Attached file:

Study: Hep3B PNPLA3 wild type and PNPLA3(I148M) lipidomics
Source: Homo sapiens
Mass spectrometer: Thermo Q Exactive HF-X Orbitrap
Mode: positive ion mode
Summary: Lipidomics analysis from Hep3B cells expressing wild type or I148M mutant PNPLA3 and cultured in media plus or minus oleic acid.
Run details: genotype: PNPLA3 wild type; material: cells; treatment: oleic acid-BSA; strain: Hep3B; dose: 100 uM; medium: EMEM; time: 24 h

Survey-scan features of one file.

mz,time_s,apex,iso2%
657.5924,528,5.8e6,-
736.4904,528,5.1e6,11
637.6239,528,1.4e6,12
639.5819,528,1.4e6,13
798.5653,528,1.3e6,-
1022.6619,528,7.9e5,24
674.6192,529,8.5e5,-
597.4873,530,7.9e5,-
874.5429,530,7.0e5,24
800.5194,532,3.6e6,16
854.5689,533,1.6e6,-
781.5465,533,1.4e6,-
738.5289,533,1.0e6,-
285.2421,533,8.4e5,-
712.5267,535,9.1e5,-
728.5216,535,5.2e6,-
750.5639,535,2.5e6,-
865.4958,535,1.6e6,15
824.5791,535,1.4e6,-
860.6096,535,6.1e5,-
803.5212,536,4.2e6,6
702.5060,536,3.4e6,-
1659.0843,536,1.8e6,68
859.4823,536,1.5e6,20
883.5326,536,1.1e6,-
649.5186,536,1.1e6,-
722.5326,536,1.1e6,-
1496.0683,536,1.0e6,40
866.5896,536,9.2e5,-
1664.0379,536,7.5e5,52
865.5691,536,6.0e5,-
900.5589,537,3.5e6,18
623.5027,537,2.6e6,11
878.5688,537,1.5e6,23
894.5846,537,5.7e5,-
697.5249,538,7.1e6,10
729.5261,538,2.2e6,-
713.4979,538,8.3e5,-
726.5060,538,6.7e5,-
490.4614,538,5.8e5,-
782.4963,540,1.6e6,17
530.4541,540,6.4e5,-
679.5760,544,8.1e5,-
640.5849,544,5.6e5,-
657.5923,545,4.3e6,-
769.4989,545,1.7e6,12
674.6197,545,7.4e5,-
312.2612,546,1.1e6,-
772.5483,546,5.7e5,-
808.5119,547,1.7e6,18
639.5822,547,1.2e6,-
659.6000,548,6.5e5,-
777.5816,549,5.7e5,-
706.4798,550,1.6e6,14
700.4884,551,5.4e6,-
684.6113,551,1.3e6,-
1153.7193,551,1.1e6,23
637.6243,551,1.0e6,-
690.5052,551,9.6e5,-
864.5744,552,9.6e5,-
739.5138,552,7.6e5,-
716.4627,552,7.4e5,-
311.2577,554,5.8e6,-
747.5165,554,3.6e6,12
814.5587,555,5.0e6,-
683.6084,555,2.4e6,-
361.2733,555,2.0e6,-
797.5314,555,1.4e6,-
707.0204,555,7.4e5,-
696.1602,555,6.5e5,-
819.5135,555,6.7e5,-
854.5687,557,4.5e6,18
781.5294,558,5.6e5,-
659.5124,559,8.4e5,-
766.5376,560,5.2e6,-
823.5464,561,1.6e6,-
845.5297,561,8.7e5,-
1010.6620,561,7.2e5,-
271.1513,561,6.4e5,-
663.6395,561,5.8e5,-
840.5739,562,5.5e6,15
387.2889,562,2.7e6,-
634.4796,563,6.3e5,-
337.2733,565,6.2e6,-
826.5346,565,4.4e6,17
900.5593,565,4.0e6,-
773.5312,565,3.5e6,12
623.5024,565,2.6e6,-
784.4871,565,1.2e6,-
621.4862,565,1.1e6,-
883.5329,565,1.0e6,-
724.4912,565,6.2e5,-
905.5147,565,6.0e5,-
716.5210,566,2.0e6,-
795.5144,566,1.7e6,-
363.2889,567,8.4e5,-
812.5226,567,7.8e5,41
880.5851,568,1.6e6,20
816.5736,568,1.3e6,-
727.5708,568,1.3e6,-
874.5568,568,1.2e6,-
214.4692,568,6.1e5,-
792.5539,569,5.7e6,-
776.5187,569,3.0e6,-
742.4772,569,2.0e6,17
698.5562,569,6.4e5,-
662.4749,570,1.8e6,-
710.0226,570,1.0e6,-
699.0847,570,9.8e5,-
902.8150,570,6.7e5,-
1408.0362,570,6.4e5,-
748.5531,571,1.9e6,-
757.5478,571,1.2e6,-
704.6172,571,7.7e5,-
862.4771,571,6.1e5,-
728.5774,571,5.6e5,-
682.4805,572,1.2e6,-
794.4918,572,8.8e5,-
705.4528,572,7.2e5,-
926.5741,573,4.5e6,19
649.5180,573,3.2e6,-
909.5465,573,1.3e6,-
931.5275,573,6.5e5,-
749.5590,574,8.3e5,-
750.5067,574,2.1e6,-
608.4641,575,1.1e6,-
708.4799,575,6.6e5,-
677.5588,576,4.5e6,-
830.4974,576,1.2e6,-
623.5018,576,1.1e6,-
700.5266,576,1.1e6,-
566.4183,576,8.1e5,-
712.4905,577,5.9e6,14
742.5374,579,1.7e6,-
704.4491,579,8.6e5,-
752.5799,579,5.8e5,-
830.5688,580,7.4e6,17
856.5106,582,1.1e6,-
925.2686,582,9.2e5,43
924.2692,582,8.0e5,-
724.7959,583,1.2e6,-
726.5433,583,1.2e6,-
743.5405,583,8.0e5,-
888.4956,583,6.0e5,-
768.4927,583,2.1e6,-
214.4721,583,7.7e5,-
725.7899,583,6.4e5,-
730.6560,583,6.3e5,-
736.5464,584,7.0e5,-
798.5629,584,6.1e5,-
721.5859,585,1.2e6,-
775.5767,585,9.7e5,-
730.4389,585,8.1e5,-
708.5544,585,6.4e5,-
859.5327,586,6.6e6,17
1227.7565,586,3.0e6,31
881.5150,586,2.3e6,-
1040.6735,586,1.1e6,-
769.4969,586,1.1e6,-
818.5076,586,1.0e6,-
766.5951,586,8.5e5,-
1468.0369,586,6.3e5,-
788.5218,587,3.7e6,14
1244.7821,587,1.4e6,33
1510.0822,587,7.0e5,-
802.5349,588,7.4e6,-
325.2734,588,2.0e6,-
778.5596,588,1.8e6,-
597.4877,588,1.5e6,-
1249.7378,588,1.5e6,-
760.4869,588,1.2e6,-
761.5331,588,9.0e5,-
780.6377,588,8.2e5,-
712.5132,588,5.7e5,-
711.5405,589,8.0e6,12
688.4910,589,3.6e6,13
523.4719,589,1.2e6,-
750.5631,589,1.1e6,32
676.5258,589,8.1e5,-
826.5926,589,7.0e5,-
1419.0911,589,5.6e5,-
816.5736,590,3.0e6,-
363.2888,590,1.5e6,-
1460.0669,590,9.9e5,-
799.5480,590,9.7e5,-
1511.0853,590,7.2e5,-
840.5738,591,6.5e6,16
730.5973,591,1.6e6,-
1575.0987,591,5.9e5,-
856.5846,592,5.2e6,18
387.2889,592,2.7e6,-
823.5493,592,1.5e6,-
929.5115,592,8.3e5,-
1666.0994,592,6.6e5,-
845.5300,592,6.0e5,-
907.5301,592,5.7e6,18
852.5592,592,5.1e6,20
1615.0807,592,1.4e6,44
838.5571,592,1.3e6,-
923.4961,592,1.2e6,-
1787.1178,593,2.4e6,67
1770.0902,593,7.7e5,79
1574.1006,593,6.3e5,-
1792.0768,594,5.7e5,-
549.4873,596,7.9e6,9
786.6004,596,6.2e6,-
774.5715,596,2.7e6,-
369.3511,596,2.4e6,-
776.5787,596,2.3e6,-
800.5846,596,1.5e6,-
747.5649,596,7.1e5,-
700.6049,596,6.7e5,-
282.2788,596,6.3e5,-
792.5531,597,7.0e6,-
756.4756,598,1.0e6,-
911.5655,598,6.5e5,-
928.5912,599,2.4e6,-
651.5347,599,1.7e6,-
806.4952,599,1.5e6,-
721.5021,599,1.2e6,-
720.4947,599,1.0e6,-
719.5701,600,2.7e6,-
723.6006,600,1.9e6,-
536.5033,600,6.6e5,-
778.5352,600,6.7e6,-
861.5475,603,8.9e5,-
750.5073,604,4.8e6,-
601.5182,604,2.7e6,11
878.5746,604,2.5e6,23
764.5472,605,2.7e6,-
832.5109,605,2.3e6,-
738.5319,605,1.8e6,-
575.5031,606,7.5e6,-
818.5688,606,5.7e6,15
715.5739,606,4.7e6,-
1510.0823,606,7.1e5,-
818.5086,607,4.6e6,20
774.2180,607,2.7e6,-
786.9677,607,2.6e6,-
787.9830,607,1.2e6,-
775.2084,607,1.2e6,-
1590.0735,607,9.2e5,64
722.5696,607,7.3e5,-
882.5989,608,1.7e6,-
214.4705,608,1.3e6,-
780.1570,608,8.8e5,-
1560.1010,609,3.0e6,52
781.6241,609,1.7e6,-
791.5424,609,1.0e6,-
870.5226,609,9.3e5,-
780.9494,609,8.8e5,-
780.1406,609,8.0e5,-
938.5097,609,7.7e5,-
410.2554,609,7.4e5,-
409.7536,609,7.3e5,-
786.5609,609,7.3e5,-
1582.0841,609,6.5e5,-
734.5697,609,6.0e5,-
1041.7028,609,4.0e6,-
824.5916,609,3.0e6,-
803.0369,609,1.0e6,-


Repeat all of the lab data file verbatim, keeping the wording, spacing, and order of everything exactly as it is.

Study: Hep3B PNPLA3 wild type and PNPLA3(I148M) lipidomics
Source: Homo sapiens
Mass spectrometer: Thermo Q Exactive HF-X Orbitrap
Mode: positive ion mode
Summary: Lipidomics analysis from Hep3B cells expressing wild type or I148M mutant PNPLA3 and cultured in media plus or minus oleic acid.
Run details: genotype: PNPLA3 wild type; material: cells; treatment: oleic acid-BSA; strain: Hep3B; dose: 100 uM; medium: EMEM; time: 24 h

Survey-scan features of one file.

mz,time_s,apex,iso2%
657.5924,528,5.8e6,-
736.4904,528,5.1e6,11
637.6239,528,1.4e6,12
639.5819,528,1.4e6,13
798.5653,528,1.3e6,-
1022.6619,528,7.9e5,24
674.6192,529,8.5e5,-
597.4873,530,7.9e5,-
874.5429,530,7.0e5,24
800.5194,532,3.6e6,16
854.5689,533,1.6e6,-
781.5465,533,1.4e6,-
738.5289,533,1.0e6,-
285.2421,533,8.4e5,-
712.5267,535,9.1e5,-
728.5216,535,5.2e6,-
750.5639,535,2.5e6,-
865.4958,535,1.6e6,15
824.5791,535,1.4e6,-
860.6096,535,6.1e5,-
803.5212,536,4.2e6,6
702.5060,536,3.4e6,-
1659.0843,536,1.8e6,68
859.4823,536,1.5e6,20
883.5326,536,1.1e6,-
649.5186,536,1.1e6,-
722.5326,536,1.1e6,-
1496.0683,536,1.0e6,40
866.5896,536,9.2e5,-
1664.0379,536,7.5e5,52
865.5691,536,6.0e5,-
900.5589,537,3.5e6,18
623.5027,537,2.6e6,11
878.5688,537,1.5e6,23
894.5846,537,5.7e5,-
697.5249,538,7.1e6,10
729.5261,538,2.2e6,-
713.4979,538,8.3e5,-
726.5060,538,6.7e5,-
490.4614,538,5.8e5,-
782.4963,540,1.6e6,17
530.4541,540,6.4e5,-
679.5760,544,8.1e5,-
640.5849,544,5.6e5,-
657.5923,545,4.3e6,-
769.4989,545,1.7e6,12
674.6197,545,7.4e5,-
312.2612,546,1.1e6,-
772.5483,546,5.7e5,-
808.5119,547,1.7e6,18
639.5822,547,1.2e6,-
659.6000,548,6.5e5,-
777.5816,549,5.7e5,-
706.4798,550,1.6e6,14
700.4884,551,5.4e6,-
684.6113,551,1.3e6,-
1153.7193,551,1.1e6,23
637.6243,551,1.0e6,-
690.5052,551,9.6e5,-
864.5744,552,9.6e5,-
739.5138,552,7.6e5,-
716.4627,552,7.4e5,-
311.2577,554,5.8e6,-
747.5165,554,3.6e6,12
814.5587,555,5.0e6,-
683.6084,555,2.4e6,-
361.2733,555,2.0e6,-
797.5314,555,1.4e6,-
707.0204,555,7.4e5,-
696.1602,555,6.5e5,-
819.5135,555,6.7e5,-
854.5687,557,4.5e6,18
781.5294,558,5.6e5,-
659.5124,559,8.4e5,-
766.5376,560,5.2e6,-
823.5464,561,1.6e6,-
845.5297,561,8.7e5,-
1010.6620,561,7.2e5,-
271.1513,561,6.4e5,-
663.6395,561,5.8e5,-
840.5739,562,5.5e6,15
387.2889,562,2.7e6,-
634.4796,563,6.3e5,-
337.2733,565,6.2e6,-
826.5346,565,4.4e6,17
900.5593,565,4.0e6,-
773.5312,565,3.5e6,12
623.5024,565,2.6e6,-
784.4871,565,1.2e6,-
621.4862,565,1.1e6,-
883.5329,565,1.0e6,-
724.4912,565,6.2e5,-
905.5147,565,6.0e5,-
716.5210,566,2.0e6,-
795.5144,566,1.7e6,-
363.2889,567,8.4e5,-
812.5226,567,7.8e5,41
880.5851,568,1.6e6,20
816.5736,568,1.3e6,-
727.5708,568,1.3e6,-
874.5568,568,1.2e6,-
214.4692,568,6.1e5,-
792.5539,569,5.7e6,-
776.5187,569,3.0e6,-
742.4772,569,2.0e6,17
698.5562,569,6.4e5,-
662.4749,570,1.8e6,-
710.0226,570,1.0e6,-
699.0847,570,9.8e5,-
902.8150,570,6.7e5,-
1408.0362,570,6.4e5,-
748.5531,571,1.9e6,-
757.5478,571,1.2e6,-
704.6172,571,7.7e5,-
862.4771,571,6.1e5,-
728.5774,571,5.6e5,-
682.4805,572,1.2e6,-
794.4918,572,8.8e5,-
705.4528,572,7.2e5,-
926.5741,573,4.5e6,19
649.5180,573,3.2e6,-
909.5465,573,1.3e6,-
931.5275,573,6.5e5,-
749.5590,574,8.3e5,-
750.5067,574,2.1e6,-
608.4641,575,1.1e6,-
708.4799,575,6.6e5,-
677.5588,576,4.5e6,-
830.4974,576,1.2e6,-
623.5018,576,1.1e6,-
700.5266,576,1.1e6,-
566.4183,576,8.1e5,-
712.4905,577,5.9e6,14
742.5374,579,1.7e6,-
704.4491,579,8.6e5,-
752.5799,579,5.8e5,-
830.5688,580,7.4e6,17
856.5106,582,1.1e6,-
925.2686,582,9.2e5,43
924.2692,582,8.0e5,-
724.7959,583,1.2e6,-
726.5433,583,1.2e6,-
743.5405,583,8.0e5,-
888.4956,583,6.0e5,-
768.4927,583,2.1e6,-
214.4721,583,7.7e5,-
725.7899,583,6.4e5,-
730.6560,583,6.3e5,-
736.5464,584,7.0e5,-
798.5629,584,6.1e5,-
721.5859,585,1.2e6,-
775.5767,585,9.7e5,-
730.4389,585,8.1e5,-
708.5544,585,6.4e5,-
859.5327,586,6.6e6,17
1227.7565,586,3.0e6,31
881.5150,586,2.3e6,-
1040.6735,586,1.1e6,-
769.4969,586,1.1e6,-
818.5076,586,1.0e6,-
766.5951,586,8.5e5,-
1468.0369,586,6.3e5,-
788.5218,587,3.7e6,14
1244.7821,587,1.4e6,33
1510.0822,587,7.0e5,-
802.5349,588,7.4e6,-
325.2734,588,2.0e6,-
778.5596,588,1.8e6,-
597.4877,588,1.5e6,-
1249.7378,588,1.5e6,-
760.4869,588,1.2e6,-
761.5331,588,9.0e5,-
780.6377,588,8.2e5,-
712.5132,588,5.7e5,-
711.5405,589,8.0e6,12
688.4910,589,3.6e6,13
523.4719,589,1.2e6,-
750.5631,589,1.1e6,32
676.5258,589,8.1e5,-
826.5926,589,7.0e5,-
1419.0911,589,5.6e5,-
816.5736,590,3.0e6,-
363.2888,590,1.5e6,-
1460.0669,590,9.9e5,-
799.5480,590,9.7e5,-
1511.0853,590,7.2e5,-
840.5738,591,6.5e6,16
730.5973,591,1.6e6,-
1575.0987,591,5.9e5,-
856.5846,592,5.2e6,18
387.2889,592,2.7e6,-
823.5493,592,1.5e6,-
929.5115,592,8.3e5,-
1666.0994,592,6.6e5,-
845.5300,592,6.0e5,-
907.5301,592,5.7e6,18
852.5592,592,5.1e6,20
1615.0807,592,1.4e6,44
838.5571,592,1.3e6,-
923.4961,592,1.2e6,-
1787.1178,593,2.4e6,67
1770.0902,593,7.7e5,79
1574.1006,593,6.3e5,-
1792.0768,594,5.7e5,-
549.4873,596,7.9e6,9
786.6004,596,6.2e6,-
774.5715,596,2.7e6,-
369.3511,596,2.4e6,-
776.5787,596,2.3e6,-
800.5846,596,1.5e6,-
747.5649,596,7.1e5,-
700.6049,596,6.7e5,-
282.2788,596,6.3e5,-
792.5531,597,7.0e6,-
756.4756,598,1.0e6,-
911.5655,598,6.5e5,-
928.5912,599,2.4e6,-
651.5347,599,1.7e6,-
806.4952,599,1.5e6,-
721.5021,599,1.2e6,-
720.4947,599,1.0e6,-
719.5701,600,2.7e6,-
723.6006,600,1.9e6,-
536.5033,600,6.6e5,-
778.5352,600,6.7e6,-
861.5475,603,8.9e5,-
750.5073,604,4.8e6,-
601.5182,604,2.7e6,11
878.5746,604,2.5e6,23
764.5472,605,2.7e6,-
832.5109,605,2.3e6,-
738.5319,605,1.8e6,-
575.5031,606,7.5e6,-
818.5688,606,5.7e6,15
715.5739,606,4.7e6,-
1510.0823,606,7.1e5,-
818.5086,607,4.6e6,20
774.2180,607,2.7e6,-
786.9677,607,2.6e6,-
787.9830,607,1.2e6,-
775.2084,607,1.2e6,-
1590.0735,607,9.2e5,64
722.5696,607,7.3e5,-
882.5989,608,1.7e6,-
214.4705,608,1.3e6,-
780.1570,608,8.8e5,-
1560.1010,609,3.0e6,52
781.6241,609,1.7e6,-
791.5424,609,1.0e6,-
870.5226,609,9.3e5,-
780.9494,609,8.8e5,-
780.1406,609,8.0e5,-
938.5097,609,7.7e5,-
410.2554,609,7.4e5,-
409.7536,609,7.3e5,-
786.5609,609,7.3e5,-
1582.0841,609,6.5e5,-
734.5697,609,6.0e5,-
1041.7028,609,4.0e6,-
824.5916,609,3.0e6,-
803.0369,609,1.0e6,-